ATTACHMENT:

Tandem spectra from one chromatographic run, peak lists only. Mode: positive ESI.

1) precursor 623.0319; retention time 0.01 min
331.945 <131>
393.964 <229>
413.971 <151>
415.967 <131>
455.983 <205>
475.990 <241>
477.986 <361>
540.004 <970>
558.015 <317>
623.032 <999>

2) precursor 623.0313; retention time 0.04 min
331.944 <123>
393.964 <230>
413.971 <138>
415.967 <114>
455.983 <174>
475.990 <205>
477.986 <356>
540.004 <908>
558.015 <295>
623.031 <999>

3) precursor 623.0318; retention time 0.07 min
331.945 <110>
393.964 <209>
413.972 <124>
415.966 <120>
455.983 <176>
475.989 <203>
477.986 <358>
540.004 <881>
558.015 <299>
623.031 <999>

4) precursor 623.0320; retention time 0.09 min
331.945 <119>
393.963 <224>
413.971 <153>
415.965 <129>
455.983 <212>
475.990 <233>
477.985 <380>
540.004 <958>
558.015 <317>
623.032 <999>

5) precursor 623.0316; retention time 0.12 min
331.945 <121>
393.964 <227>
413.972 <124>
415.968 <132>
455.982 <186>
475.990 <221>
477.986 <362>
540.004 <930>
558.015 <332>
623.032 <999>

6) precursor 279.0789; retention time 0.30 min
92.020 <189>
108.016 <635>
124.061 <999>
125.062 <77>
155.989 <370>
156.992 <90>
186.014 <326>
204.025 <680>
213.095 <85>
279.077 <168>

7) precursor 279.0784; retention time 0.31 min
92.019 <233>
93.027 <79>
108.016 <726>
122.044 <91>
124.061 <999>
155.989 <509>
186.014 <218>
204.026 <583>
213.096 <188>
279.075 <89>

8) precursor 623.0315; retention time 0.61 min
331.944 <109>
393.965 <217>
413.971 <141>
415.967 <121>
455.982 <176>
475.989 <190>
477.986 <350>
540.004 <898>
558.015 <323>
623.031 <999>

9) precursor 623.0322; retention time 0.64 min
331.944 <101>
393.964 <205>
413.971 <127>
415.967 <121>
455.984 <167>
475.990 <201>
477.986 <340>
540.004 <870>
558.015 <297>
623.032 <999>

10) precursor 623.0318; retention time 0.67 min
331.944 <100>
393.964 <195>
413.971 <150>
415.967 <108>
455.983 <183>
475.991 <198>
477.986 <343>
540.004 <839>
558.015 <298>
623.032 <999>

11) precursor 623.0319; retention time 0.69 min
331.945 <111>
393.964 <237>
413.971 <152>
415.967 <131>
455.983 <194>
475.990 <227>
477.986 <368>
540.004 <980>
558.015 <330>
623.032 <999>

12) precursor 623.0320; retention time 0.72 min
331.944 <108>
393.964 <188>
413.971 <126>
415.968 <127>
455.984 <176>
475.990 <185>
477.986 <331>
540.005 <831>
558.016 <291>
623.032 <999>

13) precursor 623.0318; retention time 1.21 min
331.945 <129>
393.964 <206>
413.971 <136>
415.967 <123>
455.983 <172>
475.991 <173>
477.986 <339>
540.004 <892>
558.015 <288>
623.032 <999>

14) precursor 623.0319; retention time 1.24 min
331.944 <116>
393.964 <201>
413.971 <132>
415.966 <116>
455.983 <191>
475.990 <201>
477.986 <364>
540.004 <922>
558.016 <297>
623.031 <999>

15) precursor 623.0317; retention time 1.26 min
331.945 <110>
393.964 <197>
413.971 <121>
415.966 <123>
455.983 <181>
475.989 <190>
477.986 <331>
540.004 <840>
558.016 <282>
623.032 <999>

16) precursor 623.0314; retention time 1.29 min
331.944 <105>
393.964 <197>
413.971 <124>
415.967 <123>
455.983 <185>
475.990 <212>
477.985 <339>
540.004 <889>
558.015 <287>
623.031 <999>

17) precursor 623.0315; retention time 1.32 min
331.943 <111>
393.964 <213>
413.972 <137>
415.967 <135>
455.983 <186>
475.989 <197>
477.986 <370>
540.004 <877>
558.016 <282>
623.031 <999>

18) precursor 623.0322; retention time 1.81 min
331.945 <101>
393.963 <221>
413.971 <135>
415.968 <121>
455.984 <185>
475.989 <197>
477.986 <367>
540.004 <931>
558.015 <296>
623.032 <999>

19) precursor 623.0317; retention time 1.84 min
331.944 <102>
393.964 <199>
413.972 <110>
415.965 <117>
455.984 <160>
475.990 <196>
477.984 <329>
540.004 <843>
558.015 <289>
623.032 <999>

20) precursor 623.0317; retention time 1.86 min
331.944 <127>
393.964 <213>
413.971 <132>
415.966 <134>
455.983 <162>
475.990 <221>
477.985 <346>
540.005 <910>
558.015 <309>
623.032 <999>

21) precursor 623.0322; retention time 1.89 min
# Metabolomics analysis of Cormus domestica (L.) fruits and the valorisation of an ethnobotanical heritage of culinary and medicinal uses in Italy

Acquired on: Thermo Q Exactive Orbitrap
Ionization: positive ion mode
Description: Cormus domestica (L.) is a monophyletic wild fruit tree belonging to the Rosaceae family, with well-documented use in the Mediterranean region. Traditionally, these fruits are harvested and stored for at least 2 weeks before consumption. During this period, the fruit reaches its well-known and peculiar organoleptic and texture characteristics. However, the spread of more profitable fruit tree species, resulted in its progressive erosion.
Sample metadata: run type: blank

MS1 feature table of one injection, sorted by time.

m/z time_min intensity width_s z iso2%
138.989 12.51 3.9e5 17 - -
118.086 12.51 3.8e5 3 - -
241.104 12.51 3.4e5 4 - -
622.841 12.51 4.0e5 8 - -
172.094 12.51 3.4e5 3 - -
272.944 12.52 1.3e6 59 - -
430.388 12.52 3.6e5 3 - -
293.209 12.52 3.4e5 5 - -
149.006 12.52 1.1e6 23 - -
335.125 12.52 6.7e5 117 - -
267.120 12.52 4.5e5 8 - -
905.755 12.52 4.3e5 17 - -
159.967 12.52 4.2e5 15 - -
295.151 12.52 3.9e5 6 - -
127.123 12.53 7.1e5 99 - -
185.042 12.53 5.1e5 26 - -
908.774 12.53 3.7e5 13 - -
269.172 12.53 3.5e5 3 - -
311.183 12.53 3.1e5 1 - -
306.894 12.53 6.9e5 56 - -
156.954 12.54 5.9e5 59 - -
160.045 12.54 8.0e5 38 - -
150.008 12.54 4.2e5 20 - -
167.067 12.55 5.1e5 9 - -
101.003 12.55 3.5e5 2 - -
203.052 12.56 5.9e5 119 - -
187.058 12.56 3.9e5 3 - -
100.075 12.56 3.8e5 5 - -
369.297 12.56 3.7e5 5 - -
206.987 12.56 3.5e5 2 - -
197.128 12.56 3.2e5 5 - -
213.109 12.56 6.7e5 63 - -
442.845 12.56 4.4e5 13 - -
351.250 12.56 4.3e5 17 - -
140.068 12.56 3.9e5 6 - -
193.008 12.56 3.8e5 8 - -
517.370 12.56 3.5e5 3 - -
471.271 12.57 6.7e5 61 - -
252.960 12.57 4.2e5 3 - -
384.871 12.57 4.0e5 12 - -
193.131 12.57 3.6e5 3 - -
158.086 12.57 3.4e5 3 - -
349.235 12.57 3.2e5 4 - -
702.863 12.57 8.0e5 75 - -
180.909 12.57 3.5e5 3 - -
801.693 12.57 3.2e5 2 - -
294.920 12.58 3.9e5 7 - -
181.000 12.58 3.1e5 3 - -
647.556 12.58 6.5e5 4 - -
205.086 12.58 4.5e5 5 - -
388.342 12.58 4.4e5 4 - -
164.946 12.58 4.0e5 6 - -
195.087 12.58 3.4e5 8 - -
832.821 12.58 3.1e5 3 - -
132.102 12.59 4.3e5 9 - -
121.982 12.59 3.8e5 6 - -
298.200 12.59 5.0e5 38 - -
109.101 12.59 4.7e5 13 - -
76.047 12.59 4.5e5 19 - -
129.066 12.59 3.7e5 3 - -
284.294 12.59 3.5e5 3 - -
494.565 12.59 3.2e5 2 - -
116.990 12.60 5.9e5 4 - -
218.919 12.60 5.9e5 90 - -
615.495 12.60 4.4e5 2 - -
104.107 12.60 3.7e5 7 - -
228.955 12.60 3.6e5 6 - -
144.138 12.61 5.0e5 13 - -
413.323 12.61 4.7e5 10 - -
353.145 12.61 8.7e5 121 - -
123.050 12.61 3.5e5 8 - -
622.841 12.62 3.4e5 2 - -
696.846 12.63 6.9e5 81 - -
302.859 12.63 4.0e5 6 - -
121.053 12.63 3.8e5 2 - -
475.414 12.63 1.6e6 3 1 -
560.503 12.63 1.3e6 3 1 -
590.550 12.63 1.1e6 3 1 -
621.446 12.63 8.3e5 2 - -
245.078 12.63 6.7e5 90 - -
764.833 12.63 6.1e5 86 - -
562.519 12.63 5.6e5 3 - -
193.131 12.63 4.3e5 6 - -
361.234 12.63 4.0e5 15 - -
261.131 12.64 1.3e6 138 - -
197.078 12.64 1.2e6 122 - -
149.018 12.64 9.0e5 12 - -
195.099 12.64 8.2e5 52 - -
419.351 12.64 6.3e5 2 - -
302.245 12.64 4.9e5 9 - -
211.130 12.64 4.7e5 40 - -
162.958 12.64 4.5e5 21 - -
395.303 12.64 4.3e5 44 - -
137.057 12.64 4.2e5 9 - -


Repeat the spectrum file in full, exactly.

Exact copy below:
Tandem spectra from one chromatographic run, peak lists only. Mode: positive ESI.

1) precursor 623.0319; retention time 0.01 min
331.945 <131>
393.964 <229>
413.971 <151>
415.967 <131>
455.983 <205>
475.990 <241>
477.986 <361>
540.004 <970>
558.015 <317>
623.032 <999>

2) precursor 623.0313; retention time 0.04 min
331.944 <123>
393.964 <230>
413.971 <138>
415.967 <114>
455.983 <174>
475.990 <205>
477.986 <356>
540.004 <908>
558.015 <295>
623.031 <999>

3) precursor 623.0318; retention time 0.07 min
331.945 <110>
393.964 <209>
413.972 <124>
415.966 <120>
455.983 <176>
475.989 <203>
477.986 <358>
540.004 <881>
558.015 <299>
623.031 <999>

4) precursor 623.0320; retention time 0.09 min
331.945 <119>
393.963 <224>
413.971 <153>
415.965 <129>
455.983 <212>
475.990 <233>
477.985 <380>
540.004 <958>
558.015 <317>
623.032 <999>

5) precursor 623.0316; retention time 0.12 min
331.945 <121>
393.964 <227>
413.972 <124>
415.968 <132>
455.982 <186>
475.990 <221>
477.986 <362>
540.004 <930>
558.015 <332>
623.032 <999>

6) precursor 279.0789; retention time 0.30 min
92.020 <189>
108.016 <635>
124.061 <999>
125.062 <77>
155.989 <370>
156.992 <90>
186.014 <326>
204.025 <680>
213.095 <85>
279.077 <168>

7) precursor 279.0784; retention time 0.31 min
92.019 <233>
93.027 <79>
108.016 <726>
122.044 <91>
124.061 <999>
155.989 <509>
186.014 <218>
204.026 <583>
213.096 <188>
279.075 <89>

8) precursor 623.0315; retention time 0.61 min
331.944 <109>
393.965 <217>
413.971 <141>
415.967 <121>
455.982 <176>
475.989 <190>
477.986 <350>
540.004 <898>
558.015 <323>
623.031 <999>

9) precursor 623.0322; retention time 0.64 min
331.944 <101>
393.964 <205>
413.971 <127>
415.967 <121>
455.984 <167>
475.990 <201>
477.986 <340>
540.004 <870>
558.015 <297>
623.032 <999>

10) precursor 623.0318; retention time 0.67 min
331.944 <100>
393.964 <195>
413.971 <150>
415.967 <108>
455.983 <183>
475.991 <198>
477.986 <343>
540.004 <839>
558.015 <298>
623.032 <999>

11) precursor 623.0319; retention time 0.69 min
331.945 <111>
393.964 <237>
413.971 <152>
415.967 <131>
455.983 <194>
475.990 <227>
477.986 <368>
540.004 <980>
558.015 <330>
623.032 <999>

12) precursor 623.0320; retention time 0.72 min
331.944 <108>
393.964 <188>
413.971 <126>
415.968 <127>
455.984 <176>
475.990 <185>
477.986 <331>
540.005 <831>
558.016 <291>
623.032 <999>

13) precursor 623.0318; retention time 1.21 min
331.945 <129>
393.964 <206>
413.971 <136>
415.967 <123>
455.983 <172>
475.991 <173>
477.986 <339>
540.004 <892>
558.015 <288>
623.032 <999>

14) precursor 623.0319; retention time 1.24 min
331.944 <116>
393.964 <201>
413.971 <132>
415.966 <116>
455.983 <191>
475.990 <201>
477.986 <364>
540.004 <922>
558.016 <297>
623.031 <999>

15) precursor 623.0317; retention time 1.26 min
331.945 <110>
393.964 <197>
413.971 <121>
415.966 <123>
455.983 <181>
475.989 <190>
477.986 <331>
540.004 <840>
558.016 <282>
623.032 <999>

16) precursor 623.0314; retention time 1.29 min
331.944 <105>
393.964 <197>
413.971 <124>
415.967 <123>
455.983 <185>
475.990 <212>
477.985 <339>
540.004 <889>
558.015 <287>
623.031 <999>

17) precursor 623.0315; retention time 1.32 min
331.943 <111>
393.964 <213>
413.972 <137>
415.967 <135>
455.983 <186>
475.989 <197>
477.986 <370>
540.004 <877>
558.016 <282>
623.031 <999>

18) precursor 623.0322; retention time 1.81 min
331.945 <101>
393.963 <221>
413.971 <135>
415.968 <121>
455.984 <185>
475.989 <197>
477.986 <367>
540.004 <931>
558.015 <296>
623.032 <999>

19) precursor 623.0317; retention time 1.84 min
331.944 <102>
393.964 <199>
413.972 <110>
415.965 <117>
455.984 <160>
475.990 <196>
477.984 <329>
540.004 <843>
558.015 <289>
623.032 <999>

20) precursor 623.0317; retention time 1.86 min
331.944 <127>
393.964 <213>
413.971 <132>
415.966 <134>
455.983 <162>
475.990 <221>
477.985 <346>
540.005 <910>
558.015 <309>
623.032 <999>

21) precursor 623.0322; retention time 1.89 min
# Metabolomics analysis of Cormus domestica (L.) fruits and the valorisation of an ethnobotanical heritage of culinary and medicinal uses in Italy

Acquired on: Thermo Q Exactive Orbitrap
Ionization: positive ion mode
Description: Cormus domestica (L.) is a monophyletic wild fruit tree belonging to the Rosaceae family, with well-documented use in the Mediterranean region. Traditionally, these fruits are harvested and stored for at least 2 weeks before consumption. During this period, the fruit reaches its well-known and peculiar organoleptic and texture characteristics. However, the spread of more profitable fruit tree species, resulted in its progressive erosion.
Sample metadata: run type: blank

MS1 feature table of one injection, sorted by time.

m/z time_min intensity width_s z iso2%
138.989 12.51 3.9e5 17 - -
118.086 12.51 3.8e5 3 - -
241.104 12.51 3.4e5 4 - -
622.841 12.51 4.0e5 8 - -
172.094 12.51 3.4e5 3 - -
272.944 12.52 1.3e6 59 - -
430.388 12.52 3.6e5 3 - -
293.209 12.52 3.4e5 5 - -
149.006 12.52 1.1e6 23 - -
335.125 12.52 6.7e5 117 - -
267.120 12.52 4.5e5 8 - -
905.755 12.52 4.3e5 17 - -
159.967 12.52 4.2e5 15 - -
295.151 12.52 3.9e5 6 - -
127.123 12.53 7.1e5 99 - -
185.042 12.53 5.1e5 26 - -
908.774 12.53 3.7e5 13 - -
269.172 12.53 3.5e5 3 - -
311.183 12.53 3.1e5 1 - -
306.894 12.53 6.9e5 56 - -
156.954 12.54 5.9e5 59 - -
160.045 12.54 8.0e5 38 - -
150.008 12.54 4.2e5 20 - -
167.067 12.55 5.1e5 9 - -
101.003 12.55 3.5e5 2 - -
203.052 12.56 5.9e5 119 - -
187.058 12.56 3.9e5 3 - -
100.075 12.56 3.8e5 5 - -
369.297 12.56 3.7e5 5 - -
206.987 12.56 3.5e5 2 - -
197.128 12.56 3.2e5 5 - -
213.109 12.56 6.7e5 63 - -
442.845 12.56 4.4e5 13 - -
351.250 12.56 4.3e5 17 - -
140.068 12.56 3.9e5 6 - -
193.008 12.56 3.8e5 8 - -
517.370 12.56 3.5e5 3 - -
471.271 12.57 6.7e5 61 - -
252.960 12.57 4.2e5 3 - -
384.871 12.57 4.0e5 12 - -
193.131 12.57 3.6e5 3 - -
158.086 12.57 3.4e5 3 - -
349.235 12.57 3.2e5 4 - -
702.863 12.57 8.0e5 75 - -
180.909 12.57 3.5e5 3 - -
801.693 12.57 3.2e5 2 - -
294.920 12.58 3.9e5 7 - -
181.000 12.58 3.1e5 3 - -
647.556 12.58 6.5e5 4 - -
205.086 12.58 4.5e5 5 - -
388.342 12.58 4.4e5 4 - -
164.946 12.58 4.0e5 6 - -
195.087 12.58 3.4e5 8 - -
832.821 12.58 3.1e5 3 - -
132.102 12.59 4.3e5 9 - -
121.982 12.59 3.8e5 6 - -
298.200 12.59 5.0e5 38 - -
109.101 12.59 4.7e5 13 - -
76.047 12.59 4.5e5 19 - -
129.066 12.59 3.7e5 3 - -
284.294 12.59 3.5e5 3 - -
494.565 12.59 3.2e5 2 - -
116.990 12.60 5.9e5 4 - -
218.919 12.60 5.9e5 90 - -
615.495 12.60 4.4e5 2 - -
104.107 12.60 3.7e5 7 - -
228.955 12.60 3.6e5 6 - -
144.138 12.61 5.0e5 13 - -
413.323 12.61 4.7e5 10 - -
353.145 12.61 8.7e5 121 - -
123.050 12.61 3.5e5 8 - -
622.841 12.62 3.4e5 2 - -
696.846 12.63 6.9e5 81 - -
302.859 12.63 4.0e5 6 - -
121.053 12.63 3.8e5 2 - -
475.414 12.63 1.6e6 3 1 -
560.503 12.63 1.3e6 3 1 -
590.550 12.63 1.1e6 3 1 -
621.446 12.63 8.3e5 2 - -
245.078 12.63 6.7e5 90 - -
764.833 12.63 6.1e5 86 - -
562.519 12.63 5.6e5 3 - -
193.131 12.63 4.3e5 6 - -
361.234 12.63 4.0e5 15 - -
261.131 12.64 1.3e6 138 - -
197.078 12.64 1.2e6 122 - -
149.018 12.64 9.0e5 12 - -
195.099 12.64 8.2e5 52 - -
419.351 12.64 6.3e5 2 - -
302.245 12.64 4.9e5 9 - -
211.130 12.64 4.7e5 40 - -
162.958 12.64 4.5e5 21 - -
395.303 12.64 4.3e5 44 - -
137.057 12.64 4.2e5 9 - -